BIRMINGHAM: There on the podium, stood a proud Samoan, well-earned silver medal around his neck. But Vaipava Loane was doing more than the token kisses of his trophy and showing it to the crowd. Instead, he was taking off a bright red flower garland from his own neck and leaning across to place it around Jeremy Lalrinnunga’s.
“This is a Samoan magic necklace, which we use for good luck and friendship,” Loane is said to have whispered into the Indian’s ear, in those scant moments before national anthems are played, flags are unfurled and the tears flow. “You, Jeremy are my friend, and this is my way of showing respect,” the 34-year-old nodded to his much-younger, prodigious colleague.
Just 19, Jeremy Lalrinnuna was already garnering the respect of his much-older colleagues. It was their way of saying that his time has come. “When we compete against each other, I would not like to give him an inch. I play hard,” he would tell us later.
The strong wise man from the south Pacific was not lying. Because only moments before, he had reduced his younger colleague to tears in only the manner that seasoned older men can do to tyros in the heat of battle.
It was the Samaon’s third and final clean and jerk attempt, and the anxiety was palpable in the Indian camp. Loane was going for a massive 174kg, and although top of the leaderboard, the Indian teenager Jeremy Lalrinnunga was grimacing in pain. It was weightlifting hell, the worst fears coming true in Jeremy’s short weightlifting life.
A successful lift by Loane would have given him the gold medal. Because in his second lift, the Samoan had lifted 167kg – a good 7kg more than Jeremy’s best clean and jerk for the day earlier. The odds, yes, were in favour of Loane.
At this juncture, look what was happening with Jeremy. He had injured his lower back in his second clean and jerk lift — a successful 160kg. The 19-year-old hurt himself again during his third lift when attempting 165kg. The Mizoram lad had just failed by the narrowest of margins when he couldn’t get barbell over his head for a successful jerk. That’s not all. In his first lift — a successful 154kg hoist — Jeremy seemed to have injured his leg.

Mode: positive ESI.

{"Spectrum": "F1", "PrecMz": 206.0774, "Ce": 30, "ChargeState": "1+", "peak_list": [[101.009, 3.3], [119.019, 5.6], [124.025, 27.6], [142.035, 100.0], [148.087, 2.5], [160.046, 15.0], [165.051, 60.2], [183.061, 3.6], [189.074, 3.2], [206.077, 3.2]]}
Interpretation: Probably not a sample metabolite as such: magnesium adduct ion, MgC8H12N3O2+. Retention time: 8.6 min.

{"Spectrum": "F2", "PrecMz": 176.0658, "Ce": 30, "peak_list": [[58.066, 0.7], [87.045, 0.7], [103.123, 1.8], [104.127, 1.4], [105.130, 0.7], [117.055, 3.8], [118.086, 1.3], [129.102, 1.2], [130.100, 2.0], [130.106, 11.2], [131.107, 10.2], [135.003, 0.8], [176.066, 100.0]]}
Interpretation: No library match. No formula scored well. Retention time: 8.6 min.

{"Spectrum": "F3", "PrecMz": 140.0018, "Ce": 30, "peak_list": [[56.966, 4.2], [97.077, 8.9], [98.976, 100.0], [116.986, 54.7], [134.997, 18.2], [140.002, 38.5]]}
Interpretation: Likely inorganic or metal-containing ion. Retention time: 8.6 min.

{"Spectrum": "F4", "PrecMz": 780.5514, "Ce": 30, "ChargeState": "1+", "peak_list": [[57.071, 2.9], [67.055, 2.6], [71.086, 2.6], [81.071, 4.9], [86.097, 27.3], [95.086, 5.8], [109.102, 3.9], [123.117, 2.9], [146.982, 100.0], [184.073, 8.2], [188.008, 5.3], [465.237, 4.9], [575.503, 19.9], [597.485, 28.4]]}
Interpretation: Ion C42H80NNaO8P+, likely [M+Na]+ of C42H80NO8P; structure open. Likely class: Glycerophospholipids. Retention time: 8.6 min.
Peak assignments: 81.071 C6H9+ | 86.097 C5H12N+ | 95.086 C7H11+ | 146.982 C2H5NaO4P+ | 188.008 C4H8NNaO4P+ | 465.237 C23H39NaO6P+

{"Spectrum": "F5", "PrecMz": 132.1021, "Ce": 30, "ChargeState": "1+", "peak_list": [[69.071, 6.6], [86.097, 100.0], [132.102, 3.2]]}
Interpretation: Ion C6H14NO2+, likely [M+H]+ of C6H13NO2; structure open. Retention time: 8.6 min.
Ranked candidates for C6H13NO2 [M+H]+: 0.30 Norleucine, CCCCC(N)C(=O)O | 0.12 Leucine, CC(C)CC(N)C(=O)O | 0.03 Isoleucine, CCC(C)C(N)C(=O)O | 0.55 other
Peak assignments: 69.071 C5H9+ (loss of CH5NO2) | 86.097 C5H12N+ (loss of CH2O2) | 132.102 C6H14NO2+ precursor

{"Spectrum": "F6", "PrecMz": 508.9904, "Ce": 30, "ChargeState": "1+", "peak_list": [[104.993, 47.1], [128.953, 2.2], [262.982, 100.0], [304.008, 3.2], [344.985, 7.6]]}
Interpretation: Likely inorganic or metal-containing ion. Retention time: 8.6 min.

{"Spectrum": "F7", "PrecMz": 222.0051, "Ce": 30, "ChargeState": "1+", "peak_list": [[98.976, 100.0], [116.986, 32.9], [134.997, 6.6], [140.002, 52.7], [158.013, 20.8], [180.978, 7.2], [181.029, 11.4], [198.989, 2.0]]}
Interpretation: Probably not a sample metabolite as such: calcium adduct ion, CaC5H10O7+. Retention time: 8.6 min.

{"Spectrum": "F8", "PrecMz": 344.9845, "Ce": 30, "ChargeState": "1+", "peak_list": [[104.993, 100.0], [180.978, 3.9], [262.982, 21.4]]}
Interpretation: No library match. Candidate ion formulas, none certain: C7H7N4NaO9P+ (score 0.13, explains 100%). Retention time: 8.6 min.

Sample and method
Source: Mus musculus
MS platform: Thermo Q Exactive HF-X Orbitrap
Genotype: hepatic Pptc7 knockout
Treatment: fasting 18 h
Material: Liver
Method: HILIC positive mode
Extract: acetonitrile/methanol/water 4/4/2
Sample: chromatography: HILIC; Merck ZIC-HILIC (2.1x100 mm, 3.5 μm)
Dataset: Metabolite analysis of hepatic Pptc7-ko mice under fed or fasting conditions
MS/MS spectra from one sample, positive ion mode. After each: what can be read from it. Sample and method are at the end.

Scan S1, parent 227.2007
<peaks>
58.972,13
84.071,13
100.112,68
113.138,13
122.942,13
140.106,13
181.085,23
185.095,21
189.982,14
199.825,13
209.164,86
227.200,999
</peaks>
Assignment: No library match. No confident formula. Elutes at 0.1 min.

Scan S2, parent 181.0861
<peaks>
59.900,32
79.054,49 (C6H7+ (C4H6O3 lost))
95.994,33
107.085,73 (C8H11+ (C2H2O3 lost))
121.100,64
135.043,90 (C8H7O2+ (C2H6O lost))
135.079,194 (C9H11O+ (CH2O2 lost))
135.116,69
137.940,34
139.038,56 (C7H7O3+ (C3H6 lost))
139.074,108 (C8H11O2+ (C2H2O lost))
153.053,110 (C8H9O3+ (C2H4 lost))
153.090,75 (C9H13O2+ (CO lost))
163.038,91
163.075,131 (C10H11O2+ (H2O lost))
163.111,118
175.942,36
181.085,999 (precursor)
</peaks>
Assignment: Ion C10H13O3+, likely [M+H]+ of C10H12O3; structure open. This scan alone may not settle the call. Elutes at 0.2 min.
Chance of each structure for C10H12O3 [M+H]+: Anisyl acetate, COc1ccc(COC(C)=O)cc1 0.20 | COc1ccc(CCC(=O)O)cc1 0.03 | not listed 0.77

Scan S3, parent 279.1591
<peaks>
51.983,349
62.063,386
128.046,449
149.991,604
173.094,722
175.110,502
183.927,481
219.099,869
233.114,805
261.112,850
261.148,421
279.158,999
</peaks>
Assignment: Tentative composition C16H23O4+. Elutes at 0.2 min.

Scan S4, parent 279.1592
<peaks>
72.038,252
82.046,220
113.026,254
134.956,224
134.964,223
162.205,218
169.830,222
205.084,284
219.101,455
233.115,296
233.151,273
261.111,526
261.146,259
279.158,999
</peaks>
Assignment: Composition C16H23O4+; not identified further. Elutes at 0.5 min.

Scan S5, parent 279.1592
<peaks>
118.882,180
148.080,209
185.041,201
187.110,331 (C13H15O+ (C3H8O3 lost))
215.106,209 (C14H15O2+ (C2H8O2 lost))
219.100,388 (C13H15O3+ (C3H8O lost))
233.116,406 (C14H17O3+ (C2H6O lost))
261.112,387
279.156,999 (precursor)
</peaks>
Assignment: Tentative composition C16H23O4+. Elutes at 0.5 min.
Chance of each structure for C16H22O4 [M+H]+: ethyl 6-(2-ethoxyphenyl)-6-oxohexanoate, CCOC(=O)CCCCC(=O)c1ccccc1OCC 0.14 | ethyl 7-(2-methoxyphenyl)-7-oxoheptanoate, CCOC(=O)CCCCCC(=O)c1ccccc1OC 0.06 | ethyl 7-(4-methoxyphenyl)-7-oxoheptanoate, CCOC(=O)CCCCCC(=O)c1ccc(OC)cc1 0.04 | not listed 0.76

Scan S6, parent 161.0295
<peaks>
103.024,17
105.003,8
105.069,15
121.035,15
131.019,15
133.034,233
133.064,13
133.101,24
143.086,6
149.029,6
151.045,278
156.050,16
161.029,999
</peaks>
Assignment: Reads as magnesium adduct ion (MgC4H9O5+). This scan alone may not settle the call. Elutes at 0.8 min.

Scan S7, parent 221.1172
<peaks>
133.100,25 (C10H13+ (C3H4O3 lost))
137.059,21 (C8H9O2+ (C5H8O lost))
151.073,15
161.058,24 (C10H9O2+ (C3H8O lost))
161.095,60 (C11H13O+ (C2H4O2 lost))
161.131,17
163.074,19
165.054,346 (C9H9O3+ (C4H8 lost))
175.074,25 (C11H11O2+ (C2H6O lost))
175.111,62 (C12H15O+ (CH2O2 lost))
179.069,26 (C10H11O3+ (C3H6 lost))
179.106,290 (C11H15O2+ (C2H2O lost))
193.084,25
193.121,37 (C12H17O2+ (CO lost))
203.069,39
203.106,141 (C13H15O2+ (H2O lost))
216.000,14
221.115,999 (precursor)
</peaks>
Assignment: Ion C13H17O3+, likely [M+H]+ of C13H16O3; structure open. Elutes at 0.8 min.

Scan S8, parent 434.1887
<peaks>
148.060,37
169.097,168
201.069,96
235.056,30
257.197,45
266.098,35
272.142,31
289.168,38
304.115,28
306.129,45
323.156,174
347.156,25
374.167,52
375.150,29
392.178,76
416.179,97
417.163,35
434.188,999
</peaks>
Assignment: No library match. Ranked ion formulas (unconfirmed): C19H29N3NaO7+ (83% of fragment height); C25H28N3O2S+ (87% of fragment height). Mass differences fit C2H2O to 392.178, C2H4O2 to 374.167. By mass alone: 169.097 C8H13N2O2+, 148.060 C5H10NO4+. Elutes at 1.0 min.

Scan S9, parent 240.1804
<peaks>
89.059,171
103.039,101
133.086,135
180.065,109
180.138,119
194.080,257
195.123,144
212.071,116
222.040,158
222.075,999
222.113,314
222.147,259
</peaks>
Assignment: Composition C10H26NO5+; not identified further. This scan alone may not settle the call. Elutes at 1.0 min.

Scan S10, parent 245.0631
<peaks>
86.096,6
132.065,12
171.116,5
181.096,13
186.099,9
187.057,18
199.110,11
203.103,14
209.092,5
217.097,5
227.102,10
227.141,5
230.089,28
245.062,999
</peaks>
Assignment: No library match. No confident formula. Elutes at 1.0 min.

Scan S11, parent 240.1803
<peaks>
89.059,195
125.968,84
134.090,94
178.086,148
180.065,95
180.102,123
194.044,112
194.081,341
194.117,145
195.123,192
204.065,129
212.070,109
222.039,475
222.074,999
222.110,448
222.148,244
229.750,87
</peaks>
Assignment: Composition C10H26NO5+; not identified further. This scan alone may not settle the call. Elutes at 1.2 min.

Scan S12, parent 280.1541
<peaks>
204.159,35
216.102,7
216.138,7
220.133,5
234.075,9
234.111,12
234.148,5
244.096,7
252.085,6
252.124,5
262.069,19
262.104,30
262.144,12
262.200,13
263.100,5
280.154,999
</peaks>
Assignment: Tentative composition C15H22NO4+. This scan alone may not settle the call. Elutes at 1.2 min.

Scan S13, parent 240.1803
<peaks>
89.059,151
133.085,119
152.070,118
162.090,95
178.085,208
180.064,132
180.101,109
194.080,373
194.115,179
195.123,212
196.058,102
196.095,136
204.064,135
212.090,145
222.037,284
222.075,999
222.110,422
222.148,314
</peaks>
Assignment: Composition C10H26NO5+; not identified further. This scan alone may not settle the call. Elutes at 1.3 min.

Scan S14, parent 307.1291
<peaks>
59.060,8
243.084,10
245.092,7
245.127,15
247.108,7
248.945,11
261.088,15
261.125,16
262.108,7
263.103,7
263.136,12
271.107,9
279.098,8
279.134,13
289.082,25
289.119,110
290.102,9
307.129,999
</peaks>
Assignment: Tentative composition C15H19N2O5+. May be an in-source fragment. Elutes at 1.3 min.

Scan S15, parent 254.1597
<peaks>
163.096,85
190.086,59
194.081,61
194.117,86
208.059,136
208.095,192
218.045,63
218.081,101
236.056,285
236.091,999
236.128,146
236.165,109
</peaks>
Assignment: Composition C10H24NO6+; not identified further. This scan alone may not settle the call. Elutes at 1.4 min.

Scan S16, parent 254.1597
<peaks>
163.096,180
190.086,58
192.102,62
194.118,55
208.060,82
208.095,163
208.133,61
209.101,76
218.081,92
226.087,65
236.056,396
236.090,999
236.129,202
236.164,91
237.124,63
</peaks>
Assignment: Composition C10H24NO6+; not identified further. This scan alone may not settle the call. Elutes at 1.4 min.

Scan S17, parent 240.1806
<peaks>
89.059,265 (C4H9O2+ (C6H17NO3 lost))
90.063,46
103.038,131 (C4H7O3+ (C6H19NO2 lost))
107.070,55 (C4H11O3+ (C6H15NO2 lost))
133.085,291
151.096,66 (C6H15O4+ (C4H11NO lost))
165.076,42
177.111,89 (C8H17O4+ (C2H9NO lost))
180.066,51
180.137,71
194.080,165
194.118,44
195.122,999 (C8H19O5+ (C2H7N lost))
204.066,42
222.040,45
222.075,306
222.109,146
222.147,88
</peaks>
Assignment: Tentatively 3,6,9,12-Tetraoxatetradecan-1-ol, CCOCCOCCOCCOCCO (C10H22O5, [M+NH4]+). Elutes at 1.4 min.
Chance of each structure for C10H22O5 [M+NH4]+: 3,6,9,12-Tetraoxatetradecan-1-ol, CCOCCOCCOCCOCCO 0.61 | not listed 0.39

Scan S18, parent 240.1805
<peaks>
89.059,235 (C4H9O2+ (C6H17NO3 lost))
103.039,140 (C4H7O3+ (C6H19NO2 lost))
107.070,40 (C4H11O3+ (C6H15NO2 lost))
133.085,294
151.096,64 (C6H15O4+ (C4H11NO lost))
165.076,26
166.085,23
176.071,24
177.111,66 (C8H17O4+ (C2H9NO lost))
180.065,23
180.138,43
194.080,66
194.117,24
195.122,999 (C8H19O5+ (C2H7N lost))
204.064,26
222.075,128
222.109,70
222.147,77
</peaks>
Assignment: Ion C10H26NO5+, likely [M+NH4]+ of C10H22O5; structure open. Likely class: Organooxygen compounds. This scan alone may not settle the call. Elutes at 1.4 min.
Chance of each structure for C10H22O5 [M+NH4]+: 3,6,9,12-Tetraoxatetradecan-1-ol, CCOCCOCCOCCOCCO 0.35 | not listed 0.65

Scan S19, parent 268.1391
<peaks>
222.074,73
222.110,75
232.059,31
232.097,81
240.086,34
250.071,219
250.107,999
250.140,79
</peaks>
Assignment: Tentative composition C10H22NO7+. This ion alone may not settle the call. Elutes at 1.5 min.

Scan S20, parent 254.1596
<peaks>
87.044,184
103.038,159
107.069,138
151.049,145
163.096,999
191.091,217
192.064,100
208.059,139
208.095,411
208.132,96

Then as the scenes were flashing before his eyes, and the Samoan stumbled in his third lift, someone shook Jeremy awake, as it were. And the boy, impatient to be a man, just started crying. He was simply inconsolable. Chief coach Vijay Sharma put his arm around Jeremy and gently gave him the sense of the situation. It was simple. He had just won the gold medal in the 67kg category for India with a total lift of 300kg (140kg snatch + 160kg clean and jerk). The flowing tears were of pure relief and of pain.
“I have lifted better previously. The warm-ups were good but after a point my thigh muscles began to cramp. I was expecting to perform better in the clean and jerk.”
Watched by his idol Mirabai Chanu, who won gold on Saturday, Jeremy was all supreme in snatch, taking a 10kg lead going into the clean and jerk. He first snatched 136kg, then smashed the CWG record in his second by lifting 140kg. There was wide grin after the second lift. He knew it was a done deal. He tried 143kg – two more than his personal best of 141 that came at the Commonwealth Championships in Tashkent last December – but couldn’t hold on to his balance. Nigeria’s Edidiong Joseph Umofia – the bronze winner – was second going into the clean and jerk with 130kg as his best. Loane’s best was 127kg after the snatch.
As Jeremy’s name was announced as the winner of 67kg men’s lifting event, the packed hall that comprised mostly Britishers who were in there to support local lifter Jaswant Singh Shergill (finished fourth) stood up and cheered like there was no end.
The respect for Jeremy has surely increased in the lifting circles, but his real test will be now as he looks to make a transition to the Olympic weight category of 73kg. “If all goes well and I stay injury-free then I should be there at the Paris Olympics,” he said bravely, the sniffles of earlier, a distant memory.
Source By – The Times of India